# We want to rewrite the function cc so that its second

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We want to rewrite the functionccso that its second argument is a list of the values ofthe coins to use rather than an integer specifying which coins to use. We could then havelists that defined each kind of currency:constus_coins = list(50, 25, 10, 5, 1);constuk_coins = list(100, 50, 20, 10, 5, 2, 1);We could then callccas follows:cc(100, us_coins);292To do this will require changing the programccsomewhat. It will still have the same form,but it will access its second argument differently, as follows:functioncc(amount, coin_values) {returnamount === 0? 1: amount < 0 || no_more(coin_values)? 0: cc(amount, except_first_denomination(coin_values)) +cc(amount - first_denomination(coin_values), coin_values);}Define the functionsfirst_denomination,except_first_denomination, andno_morein terms of primitive operations on list structures. Does the order of the listcoin_valuesaffect the answer produced bycc? Why or why not?
90Chapter 2Building Abstractions with DataExercise 2.20In the presence of higher-order functions, it is not strictly necessary for functions to havemultiple parameters; one would suffice. If we have a function such asplusthat natu-rally requires two arguments, we could write a variant of the function to which we passthe arguments one at a time. An application of the variant to the first argument couldreturn a function that we can then apply to the second argument, and so on. This prac-tice—calledcurryingand named after the American mathematician and logician HaskellBrooks Curry—is quite common in programming languages such as Haskell and OCaml.In JavaScript, a curried version ofpluslooks as follows.functionplus_curried(x) {returny => x + y;}Write a functionbrooksthat takes a curried function as first argument and as secondargument a list of arguments to which the curried function is then applied, one by one,in the given order. For example, the following application ofbrooksshould have the sameeffect asplus_curried(3)(4):brooks(plus_curried, list(3, 4));7While we are at it, we might as well curry the functionbrooks! Write a functionbrooks_curriedthat can be applied as follows:brooks_curried(list(plus_curried, 3, 4));7With this functionbrooks_curried, what are the results of evaluating the following twostatements?brooks_curried(list(brooks_curried,list(plus_curried, 3, 4)));brooks_curried(list(brooks_curried,list(brooks_curried,list(plus_curried, 3, 4))));Mapping over listsOne extremely useful operation is to apply some transformation to each element ina list and generate the list of results. For instance, the following function scales eachnumber in a list by a given factor:functionscale_list(items, factor) {returnis_null(items)?null: pair(head(items) * factor,scale_list(tail(items), factor));}scale_list(list(1, 2, 3, 4, 5), 10);[10, [20, [30, [40, [50, null]]]]]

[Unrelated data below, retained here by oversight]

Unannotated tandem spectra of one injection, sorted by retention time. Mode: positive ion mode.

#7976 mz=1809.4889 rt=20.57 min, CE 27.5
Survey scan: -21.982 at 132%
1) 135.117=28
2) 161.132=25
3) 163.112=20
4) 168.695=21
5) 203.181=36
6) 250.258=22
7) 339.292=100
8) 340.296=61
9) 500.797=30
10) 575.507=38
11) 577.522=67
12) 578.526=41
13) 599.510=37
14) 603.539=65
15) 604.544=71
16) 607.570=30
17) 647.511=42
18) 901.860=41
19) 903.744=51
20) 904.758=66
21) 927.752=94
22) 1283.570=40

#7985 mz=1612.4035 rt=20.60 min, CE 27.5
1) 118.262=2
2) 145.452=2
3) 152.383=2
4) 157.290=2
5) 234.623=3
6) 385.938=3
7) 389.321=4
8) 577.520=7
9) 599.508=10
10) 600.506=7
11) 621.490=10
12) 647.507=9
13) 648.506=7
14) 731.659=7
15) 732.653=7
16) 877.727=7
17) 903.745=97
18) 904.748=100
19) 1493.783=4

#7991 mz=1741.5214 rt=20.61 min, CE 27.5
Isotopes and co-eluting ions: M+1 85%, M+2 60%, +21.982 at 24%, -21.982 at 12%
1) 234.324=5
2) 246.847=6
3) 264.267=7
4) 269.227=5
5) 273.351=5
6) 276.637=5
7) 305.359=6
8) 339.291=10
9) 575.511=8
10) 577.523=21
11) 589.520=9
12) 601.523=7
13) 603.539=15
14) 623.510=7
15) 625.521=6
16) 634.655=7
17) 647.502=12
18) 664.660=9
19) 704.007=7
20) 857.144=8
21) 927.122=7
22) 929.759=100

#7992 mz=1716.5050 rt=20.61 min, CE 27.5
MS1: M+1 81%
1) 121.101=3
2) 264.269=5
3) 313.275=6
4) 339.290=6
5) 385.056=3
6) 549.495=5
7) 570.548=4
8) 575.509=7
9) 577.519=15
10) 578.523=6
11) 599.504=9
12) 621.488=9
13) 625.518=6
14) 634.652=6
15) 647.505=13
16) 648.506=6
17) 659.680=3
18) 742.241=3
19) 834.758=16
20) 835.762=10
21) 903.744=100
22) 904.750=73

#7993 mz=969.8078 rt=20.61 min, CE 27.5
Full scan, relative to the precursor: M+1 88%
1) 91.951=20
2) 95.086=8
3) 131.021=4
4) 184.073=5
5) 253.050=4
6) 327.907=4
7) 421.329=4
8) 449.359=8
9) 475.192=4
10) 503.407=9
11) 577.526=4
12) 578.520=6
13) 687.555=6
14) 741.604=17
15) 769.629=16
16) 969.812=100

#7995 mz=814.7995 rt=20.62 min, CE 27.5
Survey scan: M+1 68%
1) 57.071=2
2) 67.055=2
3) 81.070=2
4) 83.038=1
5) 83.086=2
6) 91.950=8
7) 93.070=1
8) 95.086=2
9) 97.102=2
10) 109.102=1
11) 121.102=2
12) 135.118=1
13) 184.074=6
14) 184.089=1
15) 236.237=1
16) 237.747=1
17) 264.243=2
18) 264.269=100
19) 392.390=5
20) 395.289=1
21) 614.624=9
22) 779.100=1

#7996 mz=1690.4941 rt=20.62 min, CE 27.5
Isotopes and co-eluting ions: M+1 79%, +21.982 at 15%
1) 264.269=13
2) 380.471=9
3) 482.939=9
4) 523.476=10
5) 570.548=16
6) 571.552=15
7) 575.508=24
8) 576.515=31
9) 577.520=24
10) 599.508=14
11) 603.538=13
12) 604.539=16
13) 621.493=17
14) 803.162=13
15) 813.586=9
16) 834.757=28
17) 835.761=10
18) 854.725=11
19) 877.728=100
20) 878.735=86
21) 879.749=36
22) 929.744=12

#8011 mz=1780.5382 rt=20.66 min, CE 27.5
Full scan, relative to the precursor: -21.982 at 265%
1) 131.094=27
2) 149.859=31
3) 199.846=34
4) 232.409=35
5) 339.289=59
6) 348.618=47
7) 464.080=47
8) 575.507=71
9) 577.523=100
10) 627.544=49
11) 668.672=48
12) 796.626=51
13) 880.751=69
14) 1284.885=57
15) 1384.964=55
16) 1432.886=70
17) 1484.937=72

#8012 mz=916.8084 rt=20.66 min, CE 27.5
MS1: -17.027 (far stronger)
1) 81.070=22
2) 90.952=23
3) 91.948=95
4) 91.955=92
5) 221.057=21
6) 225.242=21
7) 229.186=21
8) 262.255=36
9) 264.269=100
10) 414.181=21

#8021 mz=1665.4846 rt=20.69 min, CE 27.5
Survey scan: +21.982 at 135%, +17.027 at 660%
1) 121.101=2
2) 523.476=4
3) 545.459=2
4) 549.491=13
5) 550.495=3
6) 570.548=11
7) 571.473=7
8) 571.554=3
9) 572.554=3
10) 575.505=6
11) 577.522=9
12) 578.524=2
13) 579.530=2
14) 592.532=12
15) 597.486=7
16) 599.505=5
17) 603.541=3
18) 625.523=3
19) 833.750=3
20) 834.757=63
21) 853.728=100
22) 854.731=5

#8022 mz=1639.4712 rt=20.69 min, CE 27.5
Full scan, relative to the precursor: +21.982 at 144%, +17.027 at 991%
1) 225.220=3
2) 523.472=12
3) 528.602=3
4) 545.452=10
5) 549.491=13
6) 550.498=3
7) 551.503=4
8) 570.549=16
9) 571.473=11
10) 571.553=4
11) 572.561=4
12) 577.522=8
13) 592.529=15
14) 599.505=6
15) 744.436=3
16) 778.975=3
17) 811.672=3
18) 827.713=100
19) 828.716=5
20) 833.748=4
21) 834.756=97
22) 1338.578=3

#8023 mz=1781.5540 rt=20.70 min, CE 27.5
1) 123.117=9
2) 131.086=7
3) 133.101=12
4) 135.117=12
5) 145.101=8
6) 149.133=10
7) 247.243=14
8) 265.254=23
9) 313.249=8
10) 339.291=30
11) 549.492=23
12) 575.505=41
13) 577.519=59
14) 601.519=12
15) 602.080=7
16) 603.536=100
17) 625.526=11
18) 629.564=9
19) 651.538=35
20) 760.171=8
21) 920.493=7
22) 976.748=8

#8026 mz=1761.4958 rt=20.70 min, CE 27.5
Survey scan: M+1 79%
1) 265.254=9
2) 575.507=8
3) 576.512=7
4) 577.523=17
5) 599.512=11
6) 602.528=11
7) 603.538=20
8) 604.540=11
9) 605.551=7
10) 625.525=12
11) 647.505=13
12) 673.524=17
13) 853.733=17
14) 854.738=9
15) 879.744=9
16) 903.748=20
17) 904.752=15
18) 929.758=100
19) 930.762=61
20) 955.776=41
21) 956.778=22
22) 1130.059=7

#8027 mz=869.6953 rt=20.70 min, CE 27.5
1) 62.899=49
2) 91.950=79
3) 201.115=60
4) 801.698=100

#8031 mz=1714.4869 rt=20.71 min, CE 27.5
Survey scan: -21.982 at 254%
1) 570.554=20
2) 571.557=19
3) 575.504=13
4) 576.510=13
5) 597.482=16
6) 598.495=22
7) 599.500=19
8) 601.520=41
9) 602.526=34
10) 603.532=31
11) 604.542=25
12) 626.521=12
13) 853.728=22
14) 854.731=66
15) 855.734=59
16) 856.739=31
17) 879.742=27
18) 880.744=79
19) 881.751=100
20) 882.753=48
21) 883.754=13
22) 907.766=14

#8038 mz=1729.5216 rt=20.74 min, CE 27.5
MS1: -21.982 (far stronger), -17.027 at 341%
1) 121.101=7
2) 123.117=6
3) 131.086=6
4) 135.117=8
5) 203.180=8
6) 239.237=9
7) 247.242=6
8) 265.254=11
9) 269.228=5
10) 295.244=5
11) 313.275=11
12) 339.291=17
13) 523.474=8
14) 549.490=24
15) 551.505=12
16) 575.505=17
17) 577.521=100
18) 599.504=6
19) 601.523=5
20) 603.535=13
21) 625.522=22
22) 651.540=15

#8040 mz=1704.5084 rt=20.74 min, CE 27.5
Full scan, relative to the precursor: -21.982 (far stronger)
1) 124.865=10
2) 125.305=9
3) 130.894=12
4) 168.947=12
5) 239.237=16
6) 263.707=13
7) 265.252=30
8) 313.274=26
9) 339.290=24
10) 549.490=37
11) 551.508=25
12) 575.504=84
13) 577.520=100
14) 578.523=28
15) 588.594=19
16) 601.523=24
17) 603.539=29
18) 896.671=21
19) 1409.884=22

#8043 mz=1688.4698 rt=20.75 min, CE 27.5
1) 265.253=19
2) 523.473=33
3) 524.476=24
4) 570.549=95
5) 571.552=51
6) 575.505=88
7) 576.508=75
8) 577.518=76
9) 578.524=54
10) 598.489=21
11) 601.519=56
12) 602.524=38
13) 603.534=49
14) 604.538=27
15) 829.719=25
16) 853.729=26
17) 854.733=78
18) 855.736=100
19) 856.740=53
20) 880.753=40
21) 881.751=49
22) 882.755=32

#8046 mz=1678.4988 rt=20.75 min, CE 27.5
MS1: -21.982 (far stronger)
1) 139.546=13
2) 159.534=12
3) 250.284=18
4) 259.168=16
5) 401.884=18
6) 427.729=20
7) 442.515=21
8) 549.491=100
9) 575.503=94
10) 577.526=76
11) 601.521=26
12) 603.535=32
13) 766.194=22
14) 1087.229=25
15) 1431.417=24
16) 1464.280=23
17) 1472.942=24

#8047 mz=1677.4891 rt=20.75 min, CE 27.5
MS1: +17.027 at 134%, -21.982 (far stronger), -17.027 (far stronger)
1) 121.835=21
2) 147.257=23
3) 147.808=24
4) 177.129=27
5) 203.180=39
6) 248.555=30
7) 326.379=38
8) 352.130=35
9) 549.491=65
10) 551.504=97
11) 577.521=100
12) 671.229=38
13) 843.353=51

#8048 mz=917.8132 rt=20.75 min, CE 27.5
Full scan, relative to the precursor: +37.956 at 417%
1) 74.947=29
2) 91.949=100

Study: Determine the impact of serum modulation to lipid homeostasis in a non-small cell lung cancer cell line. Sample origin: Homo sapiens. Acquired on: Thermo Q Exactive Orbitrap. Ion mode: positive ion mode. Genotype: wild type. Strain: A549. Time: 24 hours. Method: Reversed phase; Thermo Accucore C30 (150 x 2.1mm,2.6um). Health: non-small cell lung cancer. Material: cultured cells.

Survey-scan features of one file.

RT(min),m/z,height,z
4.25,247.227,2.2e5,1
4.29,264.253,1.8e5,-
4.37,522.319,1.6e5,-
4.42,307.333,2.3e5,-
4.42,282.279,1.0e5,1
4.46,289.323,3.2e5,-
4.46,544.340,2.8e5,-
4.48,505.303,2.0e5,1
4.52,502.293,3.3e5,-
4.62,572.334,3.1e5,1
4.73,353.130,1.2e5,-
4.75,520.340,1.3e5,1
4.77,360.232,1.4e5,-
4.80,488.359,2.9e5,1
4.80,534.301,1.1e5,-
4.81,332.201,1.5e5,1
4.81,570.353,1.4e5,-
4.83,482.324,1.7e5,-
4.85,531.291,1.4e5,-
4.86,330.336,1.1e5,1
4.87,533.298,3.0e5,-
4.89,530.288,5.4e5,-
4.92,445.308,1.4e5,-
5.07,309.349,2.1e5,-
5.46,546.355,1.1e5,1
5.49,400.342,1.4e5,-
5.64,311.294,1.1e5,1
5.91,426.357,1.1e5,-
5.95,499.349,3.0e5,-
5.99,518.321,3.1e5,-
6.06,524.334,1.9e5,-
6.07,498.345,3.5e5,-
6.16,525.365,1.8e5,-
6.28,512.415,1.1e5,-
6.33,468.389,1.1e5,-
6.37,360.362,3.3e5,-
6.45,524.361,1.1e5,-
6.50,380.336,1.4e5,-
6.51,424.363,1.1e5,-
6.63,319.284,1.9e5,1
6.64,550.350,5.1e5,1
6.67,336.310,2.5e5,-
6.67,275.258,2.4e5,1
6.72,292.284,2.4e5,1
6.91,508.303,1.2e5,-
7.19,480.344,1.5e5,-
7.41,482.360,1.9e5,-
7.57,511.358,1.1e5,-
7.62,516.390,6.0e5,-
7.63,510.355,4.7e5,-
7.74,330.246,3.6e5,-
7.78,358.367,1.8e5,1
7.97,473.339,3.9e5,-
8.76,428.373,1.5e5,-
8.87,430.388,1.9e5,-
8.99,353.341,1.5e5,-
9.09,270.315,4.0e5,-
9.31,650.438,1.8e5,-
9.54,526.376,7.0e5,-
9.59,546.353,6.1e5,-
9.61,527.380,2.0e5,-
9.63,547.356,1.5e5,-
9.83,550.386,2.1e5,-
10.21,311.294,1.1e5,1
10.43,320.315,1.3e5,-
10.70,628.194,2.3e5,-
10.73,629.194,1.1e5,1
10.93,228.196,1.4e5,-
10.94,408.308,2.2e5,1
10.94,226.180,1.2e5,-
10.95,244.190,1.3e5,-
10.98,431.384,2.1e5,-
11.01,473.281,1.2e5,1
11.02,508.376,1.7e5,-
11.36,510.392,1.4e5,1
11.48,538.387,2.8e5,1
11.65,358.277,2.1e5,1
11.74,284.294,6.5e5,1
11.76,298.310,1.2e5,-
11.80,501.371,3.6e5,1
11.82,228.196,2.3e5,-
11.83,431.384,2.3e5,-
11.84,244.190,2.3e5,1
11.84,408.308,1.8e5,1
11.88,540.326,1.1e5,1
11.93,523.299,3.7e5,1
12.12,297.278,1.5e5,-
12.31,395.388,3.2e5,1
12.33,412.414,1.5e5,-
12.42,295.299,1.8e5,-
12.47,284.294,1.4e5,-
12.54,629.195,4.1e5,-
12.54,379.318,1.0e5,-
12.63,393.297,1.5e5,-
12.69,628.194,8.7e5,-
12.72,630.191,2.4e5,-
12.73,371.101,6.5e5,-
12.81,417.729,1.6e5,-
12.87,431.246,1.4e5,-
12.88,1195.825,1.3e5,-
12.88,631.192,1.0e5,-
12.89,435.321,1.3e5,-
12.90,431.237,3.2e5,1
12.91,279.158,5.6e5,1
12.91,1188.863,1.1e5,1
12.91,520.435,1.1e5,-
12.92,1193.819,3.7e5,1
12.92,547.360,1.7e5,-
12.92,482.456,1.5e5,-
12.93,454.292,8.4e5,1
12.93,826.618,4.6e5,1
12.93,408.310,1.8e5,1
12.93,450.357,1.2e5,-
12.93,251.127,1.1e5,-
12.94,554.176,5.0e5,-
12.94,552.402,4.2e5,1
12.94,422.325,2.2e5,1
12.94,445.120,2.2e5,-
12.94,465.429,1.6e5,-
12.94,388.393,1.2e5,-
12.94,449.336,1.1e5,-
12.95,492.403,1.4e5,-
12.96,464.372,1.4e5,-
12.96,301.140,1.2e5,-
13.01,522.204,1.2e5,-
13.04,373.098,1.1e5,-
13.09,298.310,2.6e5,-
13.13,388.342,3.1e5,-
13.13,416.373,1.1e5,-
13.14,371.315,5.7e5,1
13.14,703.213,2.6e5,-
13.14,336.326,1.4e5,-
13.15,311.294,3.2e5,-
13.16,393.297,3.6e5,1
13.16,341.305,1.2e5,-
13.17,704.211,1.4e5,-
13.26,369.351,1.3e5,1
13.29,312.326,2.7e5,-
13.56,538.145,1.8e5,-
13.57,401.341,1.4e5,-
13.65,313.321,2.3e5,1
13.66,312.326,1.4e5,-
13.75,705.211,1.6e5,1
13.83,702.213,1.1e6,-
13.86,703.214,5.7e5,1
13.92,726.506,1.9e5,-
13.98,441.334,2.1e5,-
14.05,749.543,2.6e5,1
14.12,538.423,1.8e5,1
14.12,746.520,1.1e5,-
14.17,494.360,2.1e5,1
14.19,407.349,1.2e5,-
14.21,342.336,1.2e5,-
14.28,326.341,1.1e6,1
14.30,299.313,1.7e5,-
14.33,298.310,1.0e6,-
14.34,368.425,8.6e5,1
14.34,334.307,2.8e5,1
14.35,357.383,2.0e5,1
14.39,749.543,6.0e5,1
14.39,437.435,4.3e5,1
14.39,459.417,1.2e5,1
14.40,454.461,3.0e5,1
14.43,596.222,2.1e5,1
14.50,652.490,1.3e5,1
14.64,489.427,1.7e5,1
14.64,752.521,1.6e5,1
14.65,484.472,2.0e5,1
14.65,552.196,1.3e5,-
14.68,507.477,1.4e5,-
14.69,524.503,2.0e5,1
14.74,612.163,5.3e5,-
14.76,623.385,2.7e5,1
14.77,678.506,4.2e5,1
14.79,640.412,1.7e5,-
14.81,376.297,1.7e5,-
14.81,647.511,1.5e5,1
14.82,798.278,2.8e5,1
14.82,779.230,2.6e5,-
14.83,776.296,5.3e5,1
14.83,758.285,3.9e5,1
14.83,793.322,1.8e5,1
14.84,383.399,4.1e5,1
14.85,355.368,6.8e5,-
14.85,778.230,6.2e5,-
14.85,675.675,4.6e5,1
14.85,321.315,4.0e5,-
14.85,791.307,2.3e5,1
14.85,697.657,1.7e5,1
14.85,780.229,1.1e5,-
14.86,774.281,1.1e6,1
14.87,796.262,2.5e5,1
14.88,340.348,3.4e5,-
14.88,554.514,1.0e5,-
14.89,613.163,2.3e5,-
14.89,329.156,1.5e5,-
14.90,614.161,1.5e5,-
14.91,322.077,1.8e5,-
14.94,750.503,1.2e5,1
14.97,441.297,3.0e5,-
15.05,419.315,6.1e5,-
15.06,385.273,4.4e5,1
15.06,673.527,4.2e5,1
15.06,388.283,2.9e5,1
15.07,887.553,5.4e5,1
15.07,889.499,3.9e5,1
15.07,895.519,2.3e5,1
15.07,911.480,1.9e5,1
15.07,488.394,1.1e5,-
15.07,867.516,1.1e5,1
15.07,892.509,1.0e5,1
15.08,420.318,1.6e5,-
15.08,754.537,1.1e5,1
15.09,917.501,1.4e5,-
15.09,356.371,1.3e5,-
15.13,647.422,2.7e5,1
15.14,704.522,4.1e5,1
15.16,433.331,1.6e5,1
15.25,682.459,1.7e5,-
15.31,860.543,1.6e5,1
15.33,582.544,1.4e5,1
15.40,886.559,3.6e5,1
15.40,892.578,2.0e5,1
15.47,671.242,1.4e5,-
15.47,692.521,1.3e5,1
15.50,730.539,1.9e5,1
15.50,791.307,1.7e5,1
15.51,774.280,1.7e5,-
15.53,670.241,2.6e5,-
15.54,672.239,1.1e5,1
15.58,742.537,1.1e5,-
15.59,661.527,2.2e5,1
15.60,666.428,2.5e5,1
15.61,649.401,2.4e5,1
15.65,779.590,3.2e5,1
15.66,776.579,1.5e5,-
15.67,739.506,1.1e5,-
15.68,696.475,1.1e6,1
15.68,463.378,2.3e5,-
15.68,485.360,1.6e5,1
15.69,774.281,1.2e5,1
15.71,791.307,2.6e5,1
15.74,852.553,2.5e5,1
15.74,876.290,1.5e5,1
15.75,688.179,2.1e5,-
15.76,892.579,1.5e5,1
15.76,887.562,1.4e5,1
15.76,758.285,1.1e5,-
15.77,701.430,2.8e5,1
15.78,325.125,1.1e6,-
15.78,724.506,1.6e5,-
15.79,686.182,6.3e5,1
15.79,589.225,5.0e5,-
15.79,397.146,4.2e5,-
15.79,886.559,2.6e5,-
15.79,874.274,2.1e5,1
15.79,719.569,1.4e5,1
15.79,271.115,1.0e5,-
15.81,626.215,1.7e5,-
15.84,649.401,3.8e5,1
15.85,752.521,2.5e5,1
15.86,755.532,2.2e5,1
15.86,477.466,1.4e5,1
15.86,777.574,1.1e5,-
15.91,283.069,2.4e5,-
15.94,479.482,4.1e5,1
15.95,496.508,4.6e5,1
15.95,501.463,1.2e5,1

2.2.1Representing Sequences91We can abstract this general idea and capture it as a common pattern expressedas a higher-order function, just as in section 1.3. The higher-order function here iscalledmap. The functionmaptakes as arguments a function of one argument anda list, and returns a list of the results produced by applying the function to eachelement in the list:functionmap(fun, items) {returnis_null(items)?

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Spring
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SHAFAYE,AB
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